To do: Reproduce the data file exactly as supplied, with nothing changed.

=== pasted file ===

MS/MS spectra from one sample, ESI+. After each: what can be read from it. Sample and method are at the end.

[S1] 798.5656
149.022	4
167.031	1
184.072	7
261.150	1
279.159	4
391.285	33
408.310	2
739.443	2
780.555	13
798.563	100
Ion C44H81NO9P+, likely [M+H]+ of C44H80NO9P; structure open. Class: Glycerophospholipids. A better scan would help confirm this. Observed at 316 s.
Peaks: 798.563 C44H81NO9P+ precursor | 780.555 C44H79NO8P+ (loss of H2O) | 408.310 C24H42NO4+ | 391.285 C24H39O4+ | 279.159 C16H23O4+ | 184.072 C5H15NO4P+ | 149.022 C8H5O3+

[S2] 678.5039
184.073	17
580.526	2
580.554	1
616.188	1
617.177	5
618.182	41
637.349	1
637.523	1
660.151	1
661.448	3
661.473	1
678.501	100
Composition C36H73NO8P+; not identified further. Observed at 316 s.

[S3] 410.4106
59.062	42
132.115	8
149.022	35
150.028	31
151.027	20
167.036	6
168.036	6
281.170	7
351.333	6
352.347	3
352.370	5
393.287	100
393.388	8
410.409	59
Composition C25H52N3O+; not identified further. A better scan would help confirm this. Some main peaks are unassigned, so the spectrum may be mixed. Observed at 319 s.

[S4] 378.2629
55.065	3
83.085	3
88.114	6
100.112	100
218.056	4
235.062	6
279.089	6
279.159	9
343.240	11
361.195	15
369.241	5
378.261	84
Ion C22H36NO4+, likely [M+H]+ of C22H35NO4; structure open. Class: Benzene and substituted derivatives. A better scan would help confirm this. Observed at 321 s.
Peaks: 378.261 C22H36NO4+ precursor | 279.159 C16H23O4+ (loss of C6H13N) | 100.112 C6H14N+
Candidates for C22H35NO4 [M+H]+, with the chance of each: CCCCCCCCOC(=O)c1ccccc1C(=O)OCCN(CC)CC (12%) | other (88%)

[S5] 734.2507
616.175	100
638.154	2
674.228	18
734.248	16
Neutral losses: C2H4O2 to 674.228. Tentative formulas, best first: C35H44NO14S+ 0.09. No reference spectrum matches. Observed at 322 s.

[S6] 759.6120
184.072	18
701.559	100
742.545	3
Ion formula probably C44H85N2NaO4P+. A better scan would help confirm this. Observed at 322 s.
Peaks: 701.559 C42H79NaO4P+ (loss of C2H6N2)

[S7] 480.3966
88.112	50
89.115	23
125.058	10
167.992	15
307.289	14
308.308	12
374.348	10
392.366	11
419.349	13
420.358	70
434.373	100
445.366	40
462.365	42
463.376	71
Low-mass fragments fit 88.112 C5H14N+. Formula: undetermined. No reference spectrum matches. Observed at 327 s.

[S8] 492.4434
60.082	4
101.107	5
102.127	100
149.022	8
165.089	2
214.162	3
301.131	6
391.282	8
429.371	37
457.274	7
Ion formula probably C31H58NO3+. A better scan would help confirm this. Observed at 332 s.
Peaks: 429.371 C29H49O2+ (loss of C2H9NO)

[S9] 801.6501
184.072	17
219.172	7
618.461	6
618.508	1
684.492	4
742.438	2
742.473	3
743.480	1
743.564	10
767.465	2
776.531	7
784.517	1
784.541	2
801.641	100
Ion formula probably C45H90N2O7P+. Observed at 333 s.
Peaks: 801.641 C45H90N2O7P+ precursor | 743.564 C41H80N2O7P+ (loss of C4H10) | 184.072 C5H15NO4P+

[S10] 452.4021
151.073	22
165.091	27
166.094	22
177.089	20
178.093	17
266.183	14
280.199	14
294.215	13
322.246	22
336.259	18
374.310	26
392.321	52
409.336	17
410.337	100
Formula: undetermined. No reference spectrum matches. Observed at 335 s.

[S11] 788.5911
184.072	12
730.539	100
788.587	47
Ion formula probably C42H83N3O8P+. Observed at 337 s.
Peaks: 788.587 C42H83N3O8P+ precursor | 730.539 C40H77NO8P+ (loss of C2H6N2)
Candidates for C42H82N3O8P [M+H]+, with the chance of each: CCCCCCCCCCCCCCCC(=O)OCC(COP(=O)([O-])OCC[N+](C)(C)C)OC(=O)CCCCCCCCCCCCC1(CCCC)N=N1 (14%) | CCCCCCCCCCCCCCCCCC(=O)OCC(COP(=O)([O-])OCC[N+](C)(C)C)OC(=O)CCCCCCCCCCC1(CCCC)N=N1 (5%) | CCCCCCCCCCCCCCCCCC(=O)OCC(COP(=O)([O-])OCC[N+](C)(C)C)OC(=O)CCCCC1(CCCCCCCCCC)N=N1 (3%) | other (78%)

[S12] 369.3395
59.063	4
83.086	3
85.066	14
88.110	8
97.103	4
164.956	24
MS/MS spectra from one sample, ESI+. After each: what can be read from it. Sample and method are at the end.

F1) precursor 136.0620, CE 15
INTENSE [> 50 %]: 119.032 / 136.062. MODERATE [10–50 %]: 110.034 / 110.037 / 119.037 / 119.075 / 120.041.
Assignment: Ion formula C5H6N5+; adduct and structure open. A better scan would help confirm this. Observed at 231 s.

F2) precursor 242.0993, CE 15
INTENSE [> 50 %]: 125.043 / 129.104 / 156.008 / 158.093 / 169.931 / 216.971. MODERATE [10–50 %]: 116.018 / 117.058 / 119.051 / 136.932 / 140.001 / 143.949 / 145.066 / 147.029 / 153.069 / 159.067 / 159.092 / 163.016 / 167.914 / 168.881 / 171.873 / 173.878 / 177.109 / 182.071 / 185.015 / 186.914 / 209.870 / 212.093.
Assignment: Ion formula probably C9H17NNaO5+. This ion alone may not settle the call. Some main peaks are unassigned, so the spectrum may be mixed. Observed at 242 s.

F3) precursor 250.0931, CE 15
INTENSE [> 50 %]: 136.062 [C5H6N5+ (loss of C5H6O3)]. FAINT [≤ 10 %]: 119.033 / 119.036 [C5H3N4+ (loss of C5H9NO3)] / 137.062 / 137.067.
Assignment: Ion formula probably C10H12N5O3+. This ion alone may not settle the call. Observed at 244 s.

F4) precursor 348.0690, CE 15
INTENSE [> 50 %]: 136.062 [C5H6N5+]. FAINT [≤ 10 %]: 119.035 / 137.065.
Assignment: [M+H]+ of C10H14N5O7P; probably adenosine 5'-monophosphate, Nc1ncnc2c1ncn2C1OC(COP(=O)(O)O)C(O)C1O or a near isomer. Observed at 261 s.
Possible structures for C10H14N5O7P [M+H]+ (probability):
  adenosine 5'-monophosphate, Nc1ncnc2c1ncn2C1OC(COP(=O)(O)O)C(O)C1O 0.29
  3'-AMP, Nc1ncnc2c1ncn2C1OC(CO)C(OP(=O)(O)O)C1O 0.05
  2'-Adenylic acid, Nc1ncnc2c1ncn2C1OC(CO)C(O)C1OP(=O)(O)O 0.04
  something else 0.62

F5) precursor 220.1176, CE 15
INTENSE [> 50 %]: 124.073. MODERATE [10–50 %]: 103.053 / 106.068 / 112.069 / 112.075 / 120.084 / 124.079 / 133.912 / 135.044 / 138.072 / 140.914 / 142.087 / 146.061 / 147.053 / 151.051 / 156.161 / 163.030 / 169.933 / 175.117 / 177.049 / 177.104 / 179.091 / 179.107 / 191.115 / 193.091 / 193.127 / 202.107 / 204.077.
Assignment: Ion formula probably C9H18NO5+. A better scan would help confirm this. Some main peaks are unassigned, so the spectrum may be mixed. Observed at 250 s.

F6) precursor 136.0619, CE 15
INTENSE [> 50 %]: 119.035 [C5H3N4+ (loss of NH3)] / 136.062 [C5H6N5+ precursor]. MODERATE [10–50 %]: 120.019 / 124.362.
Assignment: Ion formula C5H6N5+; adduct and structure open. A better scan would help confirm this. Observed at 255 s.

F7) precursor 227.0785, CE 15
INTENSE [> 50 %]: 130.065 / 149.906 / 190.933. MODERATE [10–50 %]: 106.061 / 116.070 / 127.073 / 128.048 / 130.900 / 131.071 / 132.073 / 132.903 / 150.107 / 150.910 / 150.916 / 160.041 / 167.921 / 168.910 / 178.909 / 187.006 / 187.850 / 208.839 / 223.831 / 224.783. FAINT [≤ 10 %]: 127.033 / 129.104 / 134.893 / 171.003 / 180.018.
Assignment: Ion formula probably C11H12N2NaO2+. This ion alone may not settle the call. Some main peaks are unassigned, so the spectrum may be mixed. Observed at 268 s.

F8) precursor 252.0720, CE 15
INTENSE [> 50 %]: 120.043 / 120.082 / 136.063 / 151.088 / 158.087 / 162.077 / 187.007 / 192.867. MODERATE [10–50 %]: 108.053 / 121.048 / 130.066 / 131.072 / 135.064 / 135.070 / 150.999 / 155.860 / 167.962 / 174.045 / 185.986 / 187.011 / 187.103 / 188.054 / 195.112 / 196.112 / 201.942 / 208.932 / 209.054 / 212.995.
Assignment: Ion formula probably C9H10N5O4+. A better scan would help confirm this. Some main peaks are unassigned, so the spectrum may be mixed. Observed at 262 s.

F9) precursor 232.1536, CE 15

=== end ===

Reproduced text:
MS/MS spectra from one sample, ESI+. After each: what can be read from it. Sample and method are at the end.

[S1] 798.5656
149.022	4
167.031	1
184.072	7
261.150	1
279.159	4
391.285	33
408.310	2
739.443	2
780.555	13
798.563	100
Ion C44H81NO9P+, likely [M+H]+ of C44H80NO9P; structure open. Class: Glycerophospholipids. A better scan would help confirm this. Observed at 316 s.
Peaks: 798.563 C44H81NO9P+ precursor | 780.555 C44H79NO8P+ (loss of H2O) | 408.310 C24H42NO4+ | 391.285 C24H39O4+ | 279.159 C16H23O4+ | 184.072 C5H15NO4P+ | 149.022 C8H5O3+

[S2] 678.5039
184.073	17
580.526	2
580.554	1
616.188	1
617.177	5
618.182	41
637.349	1
637.523	1
660.151	1
661.448	3
661.473	1
678.501	100
Composition C36H73NO8P+; not identified further. Observed at 316 s.

[S3] 410.4106
59.062	42
132.115	8
149.022	35
150.028	31
151.027	20
167.036	6
168.036	6
281.170	7
351.333	6
352.347	3
352.370	5
393.287	100
393.388	8
410.409	59
Composition C25H52N3O+; not identified further. A better scan would help confirm this. Some main peaks are unassigned, so the spectrum may be mixed. Observed at 319 s.

[S4] 378.2629
55.065	3
83.085	3
88.114	6
100.112	100
218.056	4
235.062	6
279.089	6
279.159	9
343.240	11
361.195	15
369.241	5
378.261	84
Ion C22H36NO4+, likely [M+H]+ of C22H35NO4; structure open. Class: Benzene and substituted derivatives. A better scan would help confirm this. Observed at 321 s.
Peaks: 378.261 C22H36NO4+ precursor | 279.159 C16H23O4+ (loss of C6H13N) | 100.112 C6H14N+
Candidates for C22H35NO4 [M+H]+, with the chance of each: CCCCCCCCOC(=O)c1ccccc1C(=O)OCCN(CC)CC (12%) | other (88%)

[S5] 734.2507
616.175	100
638.154	2
674.228	18
734.248	16
Neutral losses: C2H4O2 to 674.228. Tentative formulas, best first: C35H44NO14S+ 0.09. No reference spectrum matches. Observed at 322 s.

[S6] 759.6120
184.072	18
701.559	100
742.545	3
Ion formula probably C44H85N2NaO4P+. A better scan would help confirm this. Observed at 322 s.
Peaks: 701.559 C42H79NaO4P+ (loss of C2H6N2)

[S7] 480.3966
88.112	50
89.115	23
125.058	10
167.992	15
307.289	14
308.308	12
374.348	10
392.366	11
419.349	13
420.358	70
434.373	100
445.366	40
462.365	42
463.376	71
Low-mass fragments fit 88.112 C5H14N+. Formula: undetermined. No reference spectrum matches. Observed at 327 s.

[S8] 492.4434
60.082	4
101.107	5
102.127	100
149.022	8
165.089	2
214.162	3
301.131	6
391.282	8
429.371	37
457.274	7
Ion formula probably C31H58NO3+. A better scan would help confirm this. Observed at 332 s.
Peaks: 429.371 C29H49O2+ (loss of C2H9NO)

[S9] 801.6501
184.072	17
219.172	7
618.461	6
618.508	1
684.492	4
742.438	2
742.473	3
743.480	1
743.564	10
767.465	2
776.531	7
784.517	1
784.541	2
801.641	100
Ion formula probably C45H90N2O7P+. Observed at 333 s.
Peaks: 801.641 C45H90N2O7P+ precursor | 743.564 C41H80N2O7P+ (loss of C4H10) | 184.072 C5H15NO4P+

[S10] 452.4021
151.073	22
165.091	27
166.094	22
177.089	20
178.093	17
266.183	14
280.199	14
294.215	13
322.246	22
336.259	18
374.310	26
392.321	52
409.336	17
410.337	100
Formula: undetermined. No reference spectrum matches. Observed at 335 s.

[S11] 788.5911
184.072	12
730.539	100
788.587	47
Ion formula probably C42H83N3O8P+. Observed at 337 s.
Peaks: 788.587 C42H83N3O8P+ precursor | 730.539 C40H77NO8P+ (loss of C2H6N2)
Candidates for C42H82N3O8P [M+H]+, with the chance of each: CCCCCCCCCCCCCCCC(=O)OCC(COP(=O)([O-])OCC[N+](C)(C)C)OC(=O)CCCCCCCCCCCCC1(CCCC)N=N1 (14%) | CCCCCCCCCCCCCCCCCC(=O)OCC(COP(=O)([O-])OCC[N+](C)(C)C)OC(=O)CCCCCCCCCCC1(CCCC)N=N1 (5%) | CCCCCCCCCCCCCCCCCC(=O)OCC(COP(=O)([O-])OCC[N+](C)(C)C)OC(=O)CCCCC1(CCCCCCCCCC)N=N1 (3%) | other (78%)

[S12] 369.3395
59.063	4
83.086	3
85.066	14
88.110	8
97.103	4
164.956	24
MS/MS spectra from one sample, ESI+. After each: what can be read from it. Sample and method are at the end.

F1) precursor 136.0620, CE 15
INTENSE [> 50 %]: 119.032 / 136.062. MODERATE [10–50 %]: 110.034 / 110.037 / 119.037 / 119.075 / 120.041.
Assignment: Ion formula C5H6N5+; adduct and structure open. A better scan would help confirm this. Observed at 231 s.

F2) precursor 242.0993, CE 15
INTENSE [> 50 %]: 125.043 / 129.104 / 156.008 / 158.093 / 169.931 / 216.971. MODERATE [10–50 %]: 116.018 / 117.058 / 119.051 / 136.932 / 140.001 / 143.949 / 145.066 / 147.029 / 153.069 / 159.067 / 159.092 / 163.016 / 167.914 / 168.881 / 171.873 / 173.878 / 177.109 / 182.071 / 185.015 / 186.914 / 209.870 / 212.093.
Assignment: Ion formula probably C9H17NNaO5+. This ion alone may not settle the call. Some main peaks are unassigned, so the spectrum may be mixed. Observed at 242 s.

F3) precursor 250.0931, CE 15
INTENSE [> 50 %]: 136.062 [C5H6N5+ (loss of C5H6O3)]. FAINT [≤ 10 %]: 119.033 / 119.036 [C5H3N4+ (loss of C5H9NO3)] / 137.062 / 137.067.
Assignment: Ion formula probably C10H12N5O3+. This ion alone may not settle the call. Observed at 244 s.

F4) precursor 348.0690, CE 15
INTENSE [> 50 %]: 136.062 [C5H6N5+]. FAINT [≤ 10 %]: 119.035 / 137.065.
Assignment: [M+H]+ of C10H14N5O7P; probably adenosine 5'-monophosphate, Nc1ncnc2c1ncn2C1OC(COP(=O)(O)O)C(O)C1O or a near isomer. Observed at 261 s.
Possible structures for C10H14N5O7P [M+H]+ (probability):
  adenosine 5'-monophosphate, Nc1ncnc2c1ncn2C1OC(COP(=O)(O)O)C(O)C1O 0.29
  3'-AMP, Nc1ncnc2c1ncn2C1OC(CO)C(OP(=O)(O)O)C1O 0.05
  2'-Adenylic acid, Nc1ncnc2c1ncn2C1OC(CO)C(O)C1OP(=O)(O)O 0.04
  something else 0.62

F5) precursor 220.1176, CE 15
INTENSE [> 50 %]: 124.073. MODERATE [10–50 %]: 103.053 / 106.068 / 112.069 / 112.075 / 120.084 / 124.079 / 133.912 / 135.044 / 138.072 / 140.914 / 142.087 / 146.061 / 147.053 / 151.051 / 156.161 / 163.030 / 169.933 / 175.117 / 177.049 / 177.104 / 179.091 / 179.107 / 191.115 / 193.091 / 193.127 / 202.107 / 204.077.
Assignment: Ion formula probably C9H18NO5+. A better scan would help confirm this. Some main peaks are unassigned, so the spectrum may be mixed. Observed at 250 s.

F6) precursor 136.0619, CE 15
INTENSE [> 50 %]: 119.035 [C5H3N4+ (loss of NH3)] / 136.062 [C5H6N5+ precursor]. MODERATE [10–50 %]: 120.019 / 124.362.
Assignment: Ion formula C5H6N5+; adduct and structure open. A better scan would help confirm this. Observed at 255 s.

F7) precursor 227.0785, CE 15
INTENSE [> 50 %]: 130.065 / 149.906 / 190.933. MODERATE [10–50 %]: 106.061 / 116.070 / 127.073 / 128.048 / 130.900 / 131.071 / 132.073 / 132.903 / 150.107 / 150.910 / 150.916 / 160.041 / 167.921 / 168.910 / 178.909 / 187.006 / 187.850 / 208.839 / 223.831 / 224.783. FAINT [≤ 10 %]: 127.033 / 129.104 / 134.893 / 171.003 / 180.018.
Assignment: Ion formula probably C11H12N2NaO2+. This ion alone may not settle the call. Some main peaks are unassigned, so the spectrum may be mixed. Observed at 268 s.

F8) precursor 252.0720, CE 15
INTENSE [> 50 %]: 120.043 / 120.082 / 136.063 / 151.088 / 158.087 / 162.077 / 187.007 / 192.867. MODERATE [10–50 %]: 108.053 / 121.048 / 130.066 / 131.072 / 135.064 / 135.070 / 150.999 / 155.860 / 167.962 / 174.045 / 185.986 / 187.011 / 187.103 / 188.054 / 195.112 / 196.112 / 201.942 / 208.932 / 209.054 / 212.995.
Assignment: Ion formula probably C9H10N5O4+. A better scan would help confirm this. Some main peaks are unassigned, so the spectrum may be mixed. Observed at 262 s.

F9) precursor 232.1536, CE 15